It has often been said that Hong Kong's greatest asset is its
people. Their hard work, resilience and entrepreneurial spirit have
transformed Hong Kong into one of the world's greatest economic
success stories. But sustaining this success for future generations
will be a major challenge as a low birth rate, an ageing population
and longer life expectancies cause critical changes in demographic
THE urgent need for Hong Kong to develop a comprehensive population policy
was highlighted by the Chief Executive in his second-term Inaugural Speech
on July 1, 2002. This population policy, he said, would be designed to
fit Hong Kong's long-term social and economic development, complement
family requirements and address the interests of different sectors of
A Task Force on Population Policy, chaired by the
Chief Secretary for Administration, was subsequently established to oversee
the development of the proposed population policy. Its immediate task
was to identify the major challenges to Hong Kong arising from its demographic
trends and characteristics, setting the objectives of a population policy
and recommending a set of policy initiatives that the Administration could
explore in the short and medium term. The Task Force published its Report
on February 26, 2003.
The Task Force stated that the key objective of a
population policy must be to secure and nurture a population that would
sustain Hong Kong's development as a knowledge-based economy and a world-class
In this context, Hong Kong should also aim to redress
population ageing, foster the concept of active and healthy ageing, promote
social integration of new arrivals, and ensure the long-term sustainability
of economic growth. The attainment of these goals would lead to a steady
improvement in the overall standard of living.
The Task Force advocated moving away from the proposition
of achieving a simple optimum population both in terms of size and of
composition. Rather, it would be more useful to ensure that sufficient
flexibility was built into future policy formulation and implementation
processes for Hong Kong to respond quickly to changing demographic conditions
and market situations.
In 2001 the total fertility rate1 in Hong Kong reached
an extremely low level of 927 children per 1 000 women, well below the
replacement level of 2 100 children per 1 000 women. At the same time,
life expectancy at birth was projected to reach 82 years for men and 88
years for women in 2031, one of the longest in the world.
The continued ageing of the population was expected
to result in a quarter of the population to be aged 65 or above by 2031.
More significantly, the size of the workforce would shrink as the prime
working age population declined.
The Report says. "One serious economic problem
caused by an accelerated increase in the number of elderly people in the
population is social security payments. More than 600 000
persons aged 60 or above receive financial assistance through either the
Comprehensive Social Security Assistance or the Old Age Allowance. Both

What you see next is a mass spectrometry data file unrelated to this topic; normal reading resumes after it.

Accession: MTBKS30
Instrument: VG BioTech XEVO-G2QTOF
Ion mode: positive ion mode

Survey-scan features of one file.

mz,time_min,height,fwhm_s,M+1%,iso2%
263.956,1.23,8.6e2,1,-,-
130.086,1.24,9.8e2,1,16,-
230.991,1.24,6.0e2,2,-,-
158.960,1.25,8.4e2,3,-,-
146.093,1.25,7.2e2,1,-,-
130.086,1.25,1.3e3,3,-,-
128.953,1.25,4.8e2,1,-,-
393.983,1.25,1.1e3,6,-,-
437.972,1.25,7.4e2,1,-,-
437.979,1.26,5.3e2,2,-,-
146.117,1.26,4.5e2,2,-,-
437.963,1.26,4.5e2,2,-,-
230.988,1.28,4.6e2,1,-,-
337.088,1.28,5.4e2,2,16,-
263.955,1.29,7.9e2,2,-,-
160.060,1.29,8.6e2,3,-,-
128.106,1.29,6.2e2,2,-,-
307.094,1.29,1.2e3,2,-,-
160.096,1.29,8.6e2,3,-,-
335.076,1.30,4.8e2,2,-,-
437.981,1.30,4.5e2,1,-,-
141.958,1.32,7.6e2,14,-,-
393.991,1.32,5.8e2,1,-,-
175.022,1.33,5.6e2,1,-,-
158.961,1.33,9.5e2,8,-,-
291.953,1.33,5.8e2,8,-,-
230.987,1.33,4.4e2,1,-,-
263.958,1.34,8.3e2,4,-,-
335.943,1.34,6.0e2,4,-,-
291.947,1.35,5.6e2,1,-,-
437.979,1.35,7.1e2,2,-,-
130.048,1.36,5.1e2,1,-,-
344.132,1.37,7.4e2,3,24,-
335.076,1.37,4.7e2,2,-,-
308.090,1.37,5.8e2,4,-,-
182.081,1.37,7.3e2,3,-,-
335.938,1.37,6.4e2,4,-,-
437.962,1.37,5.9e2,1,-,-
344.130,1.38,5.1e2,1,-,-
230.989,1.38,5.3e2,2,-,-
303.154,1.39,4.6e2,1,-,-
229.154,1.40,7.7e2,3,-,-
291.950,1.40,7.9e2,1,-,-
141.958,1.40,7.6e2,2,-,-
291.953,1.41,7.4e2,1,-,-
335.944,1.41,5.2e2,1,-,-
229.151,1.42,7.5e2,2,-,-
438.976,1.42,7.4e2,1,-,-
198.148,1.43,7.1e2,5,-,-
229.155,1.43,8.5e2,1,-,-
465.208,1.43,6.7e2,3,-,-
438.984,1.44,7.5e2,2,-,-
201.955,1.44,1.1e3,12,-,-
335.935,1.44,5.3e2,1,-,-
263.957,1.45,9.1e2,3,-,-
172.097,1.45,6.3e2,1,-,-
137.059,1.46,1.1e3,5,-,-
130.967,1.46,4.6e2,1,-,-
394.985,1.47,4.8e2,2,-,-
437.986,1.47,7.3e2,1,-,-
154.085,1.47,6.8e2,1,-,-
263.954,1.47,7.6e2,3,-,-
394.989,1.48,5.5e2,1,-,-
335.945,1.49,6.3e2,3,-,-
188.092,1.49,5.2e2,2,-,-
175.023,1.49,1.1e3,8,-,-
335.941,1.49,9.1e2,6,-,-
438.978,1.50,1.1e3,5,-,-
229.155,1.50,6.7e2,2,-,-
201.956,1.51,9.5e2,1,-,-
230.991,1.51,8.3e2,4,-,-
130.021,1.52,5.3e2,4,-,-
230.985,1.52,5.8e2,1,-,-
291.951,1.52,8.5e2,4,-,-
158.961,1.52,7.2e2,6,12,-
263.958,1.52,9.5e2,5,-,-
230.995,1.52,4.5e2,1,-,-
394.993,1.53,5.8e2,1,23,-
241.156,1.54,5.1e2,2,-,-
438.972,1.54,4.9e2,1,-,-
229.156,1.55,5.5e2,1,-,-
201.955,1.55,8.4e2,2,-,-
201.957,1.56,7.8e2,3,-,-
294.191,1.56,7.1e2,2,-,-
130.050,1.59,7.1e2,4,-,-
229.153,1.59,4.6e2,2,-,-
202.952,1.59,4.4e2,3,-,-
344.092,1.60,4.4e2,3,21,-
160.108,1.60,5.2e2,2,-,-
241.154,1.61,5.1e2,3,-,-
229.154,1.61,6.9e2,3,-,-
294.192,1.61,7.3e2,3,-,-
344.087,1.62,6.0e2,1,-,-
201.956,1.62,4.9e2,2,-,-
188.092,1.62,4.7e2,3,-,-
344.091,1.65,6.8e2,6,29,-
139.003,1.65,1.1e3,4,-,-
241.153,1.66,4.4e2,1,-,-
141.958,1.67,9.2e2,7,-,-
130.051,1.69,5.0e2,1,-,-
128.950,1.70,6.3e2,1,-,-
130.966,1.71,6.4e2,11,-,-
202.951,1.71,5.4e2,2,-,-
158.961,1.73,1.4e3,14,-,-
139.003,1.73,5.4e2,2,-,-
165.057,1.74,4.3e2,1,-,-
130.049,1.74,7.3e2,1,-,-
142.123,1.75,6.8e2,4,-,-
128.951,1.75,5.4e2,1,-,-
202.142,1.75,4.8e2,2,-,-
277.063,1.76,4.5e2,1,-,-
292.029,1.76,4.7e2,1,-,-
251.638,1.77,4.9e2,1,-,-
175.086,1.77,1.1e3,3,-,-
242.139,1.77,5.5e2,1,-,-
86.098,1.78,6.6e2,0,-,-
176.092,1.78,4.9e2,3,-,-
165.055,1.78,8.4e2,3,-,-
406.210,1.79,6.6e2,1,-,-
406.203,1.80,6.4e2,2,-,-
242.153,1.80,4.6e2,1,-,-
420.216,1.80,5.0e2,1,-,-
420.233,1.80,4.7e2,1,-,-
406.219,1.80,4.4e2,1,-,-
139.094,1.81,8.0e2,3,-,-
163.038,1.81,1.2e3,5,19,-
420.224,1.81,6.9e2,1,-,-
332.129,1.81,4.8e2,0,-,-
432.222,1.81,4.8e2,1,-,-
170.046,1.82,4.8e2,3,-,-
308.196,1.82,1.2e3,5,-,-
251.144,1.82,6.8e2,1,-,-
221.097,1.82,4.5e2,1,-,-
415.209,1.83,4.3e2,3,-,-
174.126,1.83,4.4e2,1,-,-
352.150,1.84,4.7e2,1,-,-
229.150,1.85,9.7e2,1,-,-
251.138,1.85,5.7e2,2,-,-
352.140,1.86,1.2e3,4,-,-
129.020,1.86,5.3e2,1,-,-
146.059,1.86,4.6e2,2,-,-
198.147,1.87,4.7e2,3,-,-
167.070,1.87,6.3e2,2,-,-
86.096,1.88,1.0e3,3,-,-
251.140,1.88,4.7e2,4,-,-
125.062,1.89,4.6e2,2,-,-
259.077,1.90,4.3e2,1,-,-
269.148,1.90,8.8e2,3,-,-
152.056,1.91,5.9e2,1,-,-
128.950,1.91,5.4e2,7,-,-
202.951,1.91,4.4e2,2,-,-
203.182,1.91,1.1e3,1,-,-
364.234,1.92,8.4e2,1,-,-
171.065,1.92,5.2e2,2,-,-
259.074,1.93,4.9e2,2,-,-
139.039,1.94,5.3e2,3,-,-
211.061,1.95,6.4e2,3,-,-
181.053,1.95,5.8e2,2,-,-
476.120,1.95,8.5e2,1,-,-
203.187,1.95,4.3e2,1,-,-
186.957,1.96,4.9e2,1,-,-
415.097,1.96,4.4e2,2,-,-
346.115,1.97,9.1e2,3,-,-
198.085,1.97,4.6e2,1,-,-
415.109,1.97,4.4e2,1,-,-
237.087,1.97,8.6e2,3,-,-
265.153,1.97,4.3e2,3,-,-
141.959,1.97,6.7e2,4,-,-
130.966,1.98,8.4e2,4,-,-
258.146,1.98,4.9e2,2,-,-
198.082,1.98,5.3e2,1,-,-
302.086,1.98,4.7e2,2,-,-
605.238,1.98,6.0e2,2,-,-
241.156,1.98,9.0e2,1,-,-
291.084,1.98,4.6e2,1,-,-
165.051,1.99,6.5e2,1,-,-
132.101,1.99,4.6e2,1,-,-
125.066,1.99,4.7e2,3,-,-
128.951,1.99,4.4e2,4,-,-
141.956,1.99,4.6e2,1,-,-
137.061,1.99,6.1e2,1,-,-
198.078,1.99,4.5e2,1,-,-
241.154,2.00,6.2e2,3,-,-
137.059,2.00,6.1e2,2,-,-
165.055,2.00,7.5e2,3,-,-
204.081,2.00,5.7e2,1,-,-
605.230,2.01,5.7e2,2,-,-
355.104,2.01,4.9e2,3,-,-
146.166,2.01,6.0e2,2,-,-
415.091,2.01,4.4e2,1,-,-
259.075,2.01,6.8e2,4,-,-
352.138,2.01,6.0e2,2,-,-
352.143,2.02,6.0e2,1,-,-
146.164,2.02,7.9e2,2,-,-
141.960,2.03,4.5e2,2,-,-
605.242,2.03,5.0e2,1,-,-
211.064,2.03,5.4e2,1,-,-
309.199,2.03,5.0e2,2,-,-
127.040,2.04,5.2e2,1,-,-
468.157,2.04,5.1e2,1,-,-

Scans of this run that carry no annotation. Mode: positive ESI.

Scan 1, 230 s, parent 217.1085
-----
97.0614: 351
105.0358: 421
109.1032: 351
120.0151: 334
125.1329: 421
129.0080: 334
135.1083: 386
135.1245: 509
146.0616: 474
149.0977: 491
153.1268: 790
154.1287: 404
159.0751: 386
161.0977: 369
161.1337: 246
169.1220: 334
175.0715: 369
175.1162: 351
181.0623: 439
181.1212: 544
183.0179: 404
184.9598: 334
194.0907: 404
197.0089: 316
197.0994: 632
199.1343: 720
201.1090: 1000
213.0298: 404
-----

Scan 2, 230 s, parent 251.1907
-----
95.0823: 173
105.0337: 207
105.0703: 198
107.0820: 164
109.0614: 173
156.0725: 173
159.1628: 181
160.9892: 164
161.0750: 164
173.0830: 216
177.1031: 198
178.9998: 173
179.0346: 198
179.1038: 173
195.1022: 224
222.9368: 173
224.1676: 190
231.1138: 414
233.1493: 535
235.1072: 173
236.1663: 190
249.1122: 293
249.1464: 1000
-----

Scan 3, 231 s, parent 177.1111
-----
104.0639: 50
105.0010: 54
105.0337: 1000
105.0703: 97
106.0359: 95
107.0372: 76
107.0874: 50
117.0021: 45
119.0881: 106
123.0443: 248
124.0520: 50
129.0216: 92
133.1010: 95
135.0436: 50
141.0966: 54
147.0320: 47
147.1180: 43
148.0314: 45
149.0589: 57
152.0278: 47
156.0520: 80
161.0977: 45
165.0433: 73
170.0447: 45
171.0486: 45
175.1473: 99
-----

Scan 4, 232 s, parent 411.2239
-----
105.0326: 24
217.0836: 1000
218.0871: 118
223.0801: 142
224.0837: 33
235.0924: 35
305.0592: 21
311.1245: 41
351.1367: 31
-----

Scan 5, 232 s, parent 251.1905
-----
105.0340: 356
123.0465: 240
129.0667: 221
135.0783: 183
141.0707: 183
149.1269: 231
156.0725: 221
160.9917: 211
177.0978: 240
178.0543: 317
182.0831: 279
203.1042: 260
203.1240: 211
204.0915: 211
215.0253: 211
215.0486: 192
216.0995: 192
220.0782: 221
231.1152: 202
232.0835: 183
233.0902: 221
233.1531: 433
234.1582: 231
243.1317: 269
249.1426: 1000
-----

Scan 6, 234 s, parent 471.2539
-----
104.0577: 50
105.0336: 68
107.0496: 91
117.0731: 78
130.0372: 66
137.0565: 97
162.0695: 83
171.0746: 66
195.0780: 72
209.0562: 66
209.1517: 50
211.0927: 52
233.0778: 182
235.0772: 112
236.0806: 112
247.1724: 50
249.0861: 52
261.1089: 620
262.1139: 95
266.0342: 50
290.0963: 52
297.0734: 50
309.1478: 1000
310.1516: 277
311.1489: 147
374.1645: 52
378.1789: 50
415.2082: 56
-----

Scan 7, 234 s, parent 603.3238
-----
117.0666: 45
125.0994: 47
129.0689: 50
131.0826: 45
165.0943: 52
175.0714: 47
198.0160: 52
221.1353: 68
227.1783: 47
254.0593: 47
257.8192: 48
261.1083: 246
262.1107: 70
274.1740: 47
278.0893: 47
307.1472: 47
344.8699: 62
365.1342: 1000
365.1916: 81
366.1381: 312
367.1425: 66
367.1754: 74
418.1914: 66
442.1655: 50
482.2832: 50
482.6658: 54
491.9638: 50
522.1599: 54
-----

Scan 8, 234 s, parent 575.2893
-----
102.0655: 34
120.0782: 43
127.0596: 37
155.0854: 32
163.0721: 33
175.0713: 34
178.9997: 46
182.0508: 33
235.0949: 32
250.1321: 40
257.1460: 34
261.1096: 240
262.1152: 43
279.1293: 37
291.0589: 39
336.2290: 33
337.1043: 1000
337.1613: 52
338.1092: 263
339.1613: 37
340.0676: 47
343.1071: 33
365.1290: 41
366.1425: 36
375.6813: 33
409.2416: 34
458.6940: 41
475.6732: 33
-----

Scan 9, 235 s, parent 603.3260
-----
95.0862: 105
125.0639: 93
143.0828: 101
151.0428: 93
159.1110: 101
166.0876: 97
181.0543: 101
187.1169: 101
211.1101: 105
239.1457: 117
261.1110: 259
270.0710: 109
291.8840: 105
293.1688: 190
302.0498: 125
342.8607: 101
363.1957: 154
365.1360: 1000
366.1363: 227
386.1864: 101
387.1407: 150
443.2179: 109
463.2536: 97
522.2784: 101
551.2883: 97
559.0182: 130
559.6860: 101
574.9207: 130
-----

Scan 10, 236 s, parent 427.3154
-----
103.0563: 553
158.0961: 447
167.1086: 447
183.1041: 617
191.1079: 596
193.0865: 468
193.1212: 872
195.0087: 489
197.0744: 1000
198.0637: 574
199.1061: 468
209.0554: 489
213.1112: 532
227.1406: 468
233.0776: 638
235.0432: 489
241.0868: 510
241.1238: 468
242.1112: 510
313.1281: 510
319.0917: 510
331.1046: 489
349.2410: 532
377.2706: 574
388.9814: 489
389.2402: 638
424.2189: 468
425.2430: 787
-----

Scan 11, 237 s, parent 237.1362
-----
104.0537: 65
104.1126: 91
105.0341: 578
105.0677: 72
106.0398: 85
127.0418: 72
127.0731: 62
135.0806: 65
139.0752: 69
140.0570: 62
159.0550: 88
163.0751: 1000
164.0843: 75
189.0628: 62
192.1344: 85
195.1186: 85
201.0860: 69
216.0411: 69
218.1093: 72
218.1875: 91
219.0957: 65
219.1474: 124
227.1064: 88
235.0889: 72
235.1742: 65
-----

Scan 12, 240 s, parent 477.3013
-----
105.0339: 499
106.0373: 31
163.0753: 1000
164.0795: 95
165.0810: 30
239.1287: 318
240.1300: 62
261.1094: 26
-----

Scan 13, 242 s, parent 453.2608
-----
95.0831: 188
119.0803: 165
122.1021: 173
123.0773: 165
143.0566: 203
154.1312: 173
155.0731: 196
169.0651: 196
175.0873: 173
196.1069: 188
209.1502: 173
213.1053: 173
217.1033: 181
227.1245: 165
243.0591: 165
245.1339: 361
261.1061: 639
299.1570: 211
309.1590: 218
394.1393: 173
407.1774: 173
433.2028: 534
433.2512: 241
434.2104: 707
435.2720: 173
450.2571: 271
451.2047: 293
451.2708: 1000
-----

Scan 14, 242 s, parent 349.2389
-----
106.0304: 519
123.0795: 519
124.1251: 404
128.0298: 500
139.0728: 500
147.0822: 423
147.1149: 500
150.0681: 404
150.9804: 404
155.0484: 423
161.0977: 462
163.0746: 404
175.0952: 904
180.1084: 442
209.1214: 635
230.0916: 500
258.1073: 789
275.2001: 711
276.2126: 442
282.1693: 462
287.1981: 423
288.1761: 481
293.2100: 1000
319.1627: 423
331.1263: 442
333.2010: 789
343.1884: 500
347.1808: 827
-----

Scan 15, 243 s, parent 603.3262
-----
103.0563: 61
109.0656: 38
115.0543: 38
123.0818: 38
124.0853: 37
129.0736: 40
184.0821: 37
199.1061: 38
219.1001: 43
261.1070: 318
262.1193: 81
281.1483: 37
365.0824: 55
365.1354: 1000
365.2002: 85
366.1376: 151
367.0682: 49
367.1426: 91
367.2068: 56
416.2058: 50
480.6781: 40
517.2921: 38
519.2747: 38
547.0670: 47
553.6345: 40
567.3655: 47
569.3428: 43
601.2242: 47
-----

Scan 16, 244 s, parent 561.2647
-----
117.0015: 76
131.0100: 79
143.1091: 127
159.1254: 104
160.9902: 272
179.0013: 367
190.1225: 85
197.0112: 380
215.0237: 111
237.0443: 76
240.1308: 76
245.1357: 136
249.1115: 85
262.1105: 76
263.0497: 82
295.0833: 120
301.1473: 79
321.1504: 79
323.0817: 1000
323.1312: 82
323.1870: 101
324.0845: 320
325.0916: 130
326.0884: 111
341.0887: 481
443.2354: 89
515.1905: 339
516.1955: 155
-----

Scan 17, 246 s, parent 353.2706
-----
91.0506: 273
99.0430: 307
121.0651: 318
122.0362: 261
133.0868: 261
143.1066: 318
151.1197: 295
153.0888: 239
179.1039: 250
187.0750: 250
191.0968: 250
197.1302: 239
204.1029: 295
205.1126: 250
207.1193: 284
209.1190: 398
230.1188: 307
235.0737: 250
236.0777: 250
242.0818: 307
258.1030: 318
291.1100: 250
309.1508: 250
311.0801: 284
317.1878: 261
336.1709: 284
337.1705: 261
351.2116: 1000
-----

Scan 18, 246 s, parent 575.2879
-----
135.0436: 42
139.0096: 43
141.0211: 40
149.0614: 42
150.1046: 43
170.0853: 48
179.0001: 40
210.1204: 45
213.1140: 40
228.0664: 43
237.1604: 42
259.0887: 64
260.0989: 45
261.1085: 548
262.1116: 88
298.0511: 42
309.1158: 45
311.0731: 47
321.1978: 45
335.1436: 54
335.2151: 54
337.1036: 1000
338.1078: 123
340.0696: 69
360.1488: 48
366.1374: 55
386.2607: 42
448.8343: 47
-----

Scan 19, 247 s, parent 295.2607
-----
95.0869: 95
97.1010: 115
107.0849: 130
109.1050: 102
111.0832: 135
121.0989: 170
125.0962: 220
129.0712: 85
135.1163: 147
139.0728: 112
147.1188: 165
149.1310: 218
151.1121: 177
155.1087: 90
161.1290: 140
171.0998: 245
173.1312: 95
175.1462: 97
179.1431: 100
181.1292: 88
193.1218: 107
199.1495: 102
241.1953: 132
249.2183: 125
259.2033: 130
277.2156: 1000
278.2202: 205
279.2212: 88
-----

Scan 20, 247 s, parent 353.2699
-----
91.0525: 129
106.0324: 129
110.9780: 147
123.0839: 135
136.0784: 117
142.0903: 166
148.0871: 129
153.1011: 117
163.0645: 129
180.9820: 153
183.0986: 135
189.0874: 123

schemes are funded entirely from General Revenue and non-contributory.
Steep increases in health care expenditure form another serious economic
problem caused by an ageing population.
"As society spends more resources on caring
for its elderly population, fewer resources can be devoted to productive
investment or to the younger members of society. The result will be a
prolonged period of slower economic growth, frustrated expectations and
declining competitiveness against other economies with younger populations."
The growth of Hong Kong's population relied, apart
from births, much on immigration, the bulk of which was admitted through
the One Way Permit Scheme. From 1997 to 2001, more than 272 000 new arrivals
from the Mainland were admitted under the scheme, equivalent to some 93
per cent of the population growth2. This compared with 266 000 births,
equivalent to some 91 per cent of the population growth, during the same
period. Between 1983 and 2002, over 720 000 Mainland new arrivals were
admitted under the scheme, equivalent to about 11 per cent of the 6.72
million population in 2001.
The Task Force's recommendations concerned the continuation,
enhancement or review of policies in several areas, such as: the One Way
Permit Scheme, Training and Other Needs of New Arrivals, Education and
Manpower Policy, Admission of Mainland Professionals and Talent, Investment
Immigrants, Policies Impacting on Childbirth, Elderly Policy, the Growing
Transient Population: Foreign Domestic Helpers, Eligibility for Public
Benefits, and Portability of Benefits.
In addition, the Task Force recommended that resources
be dedicated in the Administration to take forward the population policy
and review annually the implementation of relevant decisions and programmes,
with a view to publishing a report every two to three years.
(The Report of the Task Force on Population Policy
is available on the Internet, at http://www.gov.hk/info/population)
The total fertility rate refers to the average number
of children that would be born alive to 1 000 women during their
lifetime if they were to pass through their childbearing ages of
15-49 experiencing the age specific fertility rates prevailing in
a given year.
The population growth (292 400) equals births (266
000) and inflow of One Way Permit holders (272 100) minus deaths
(164 100) and outflow of residents (81 600).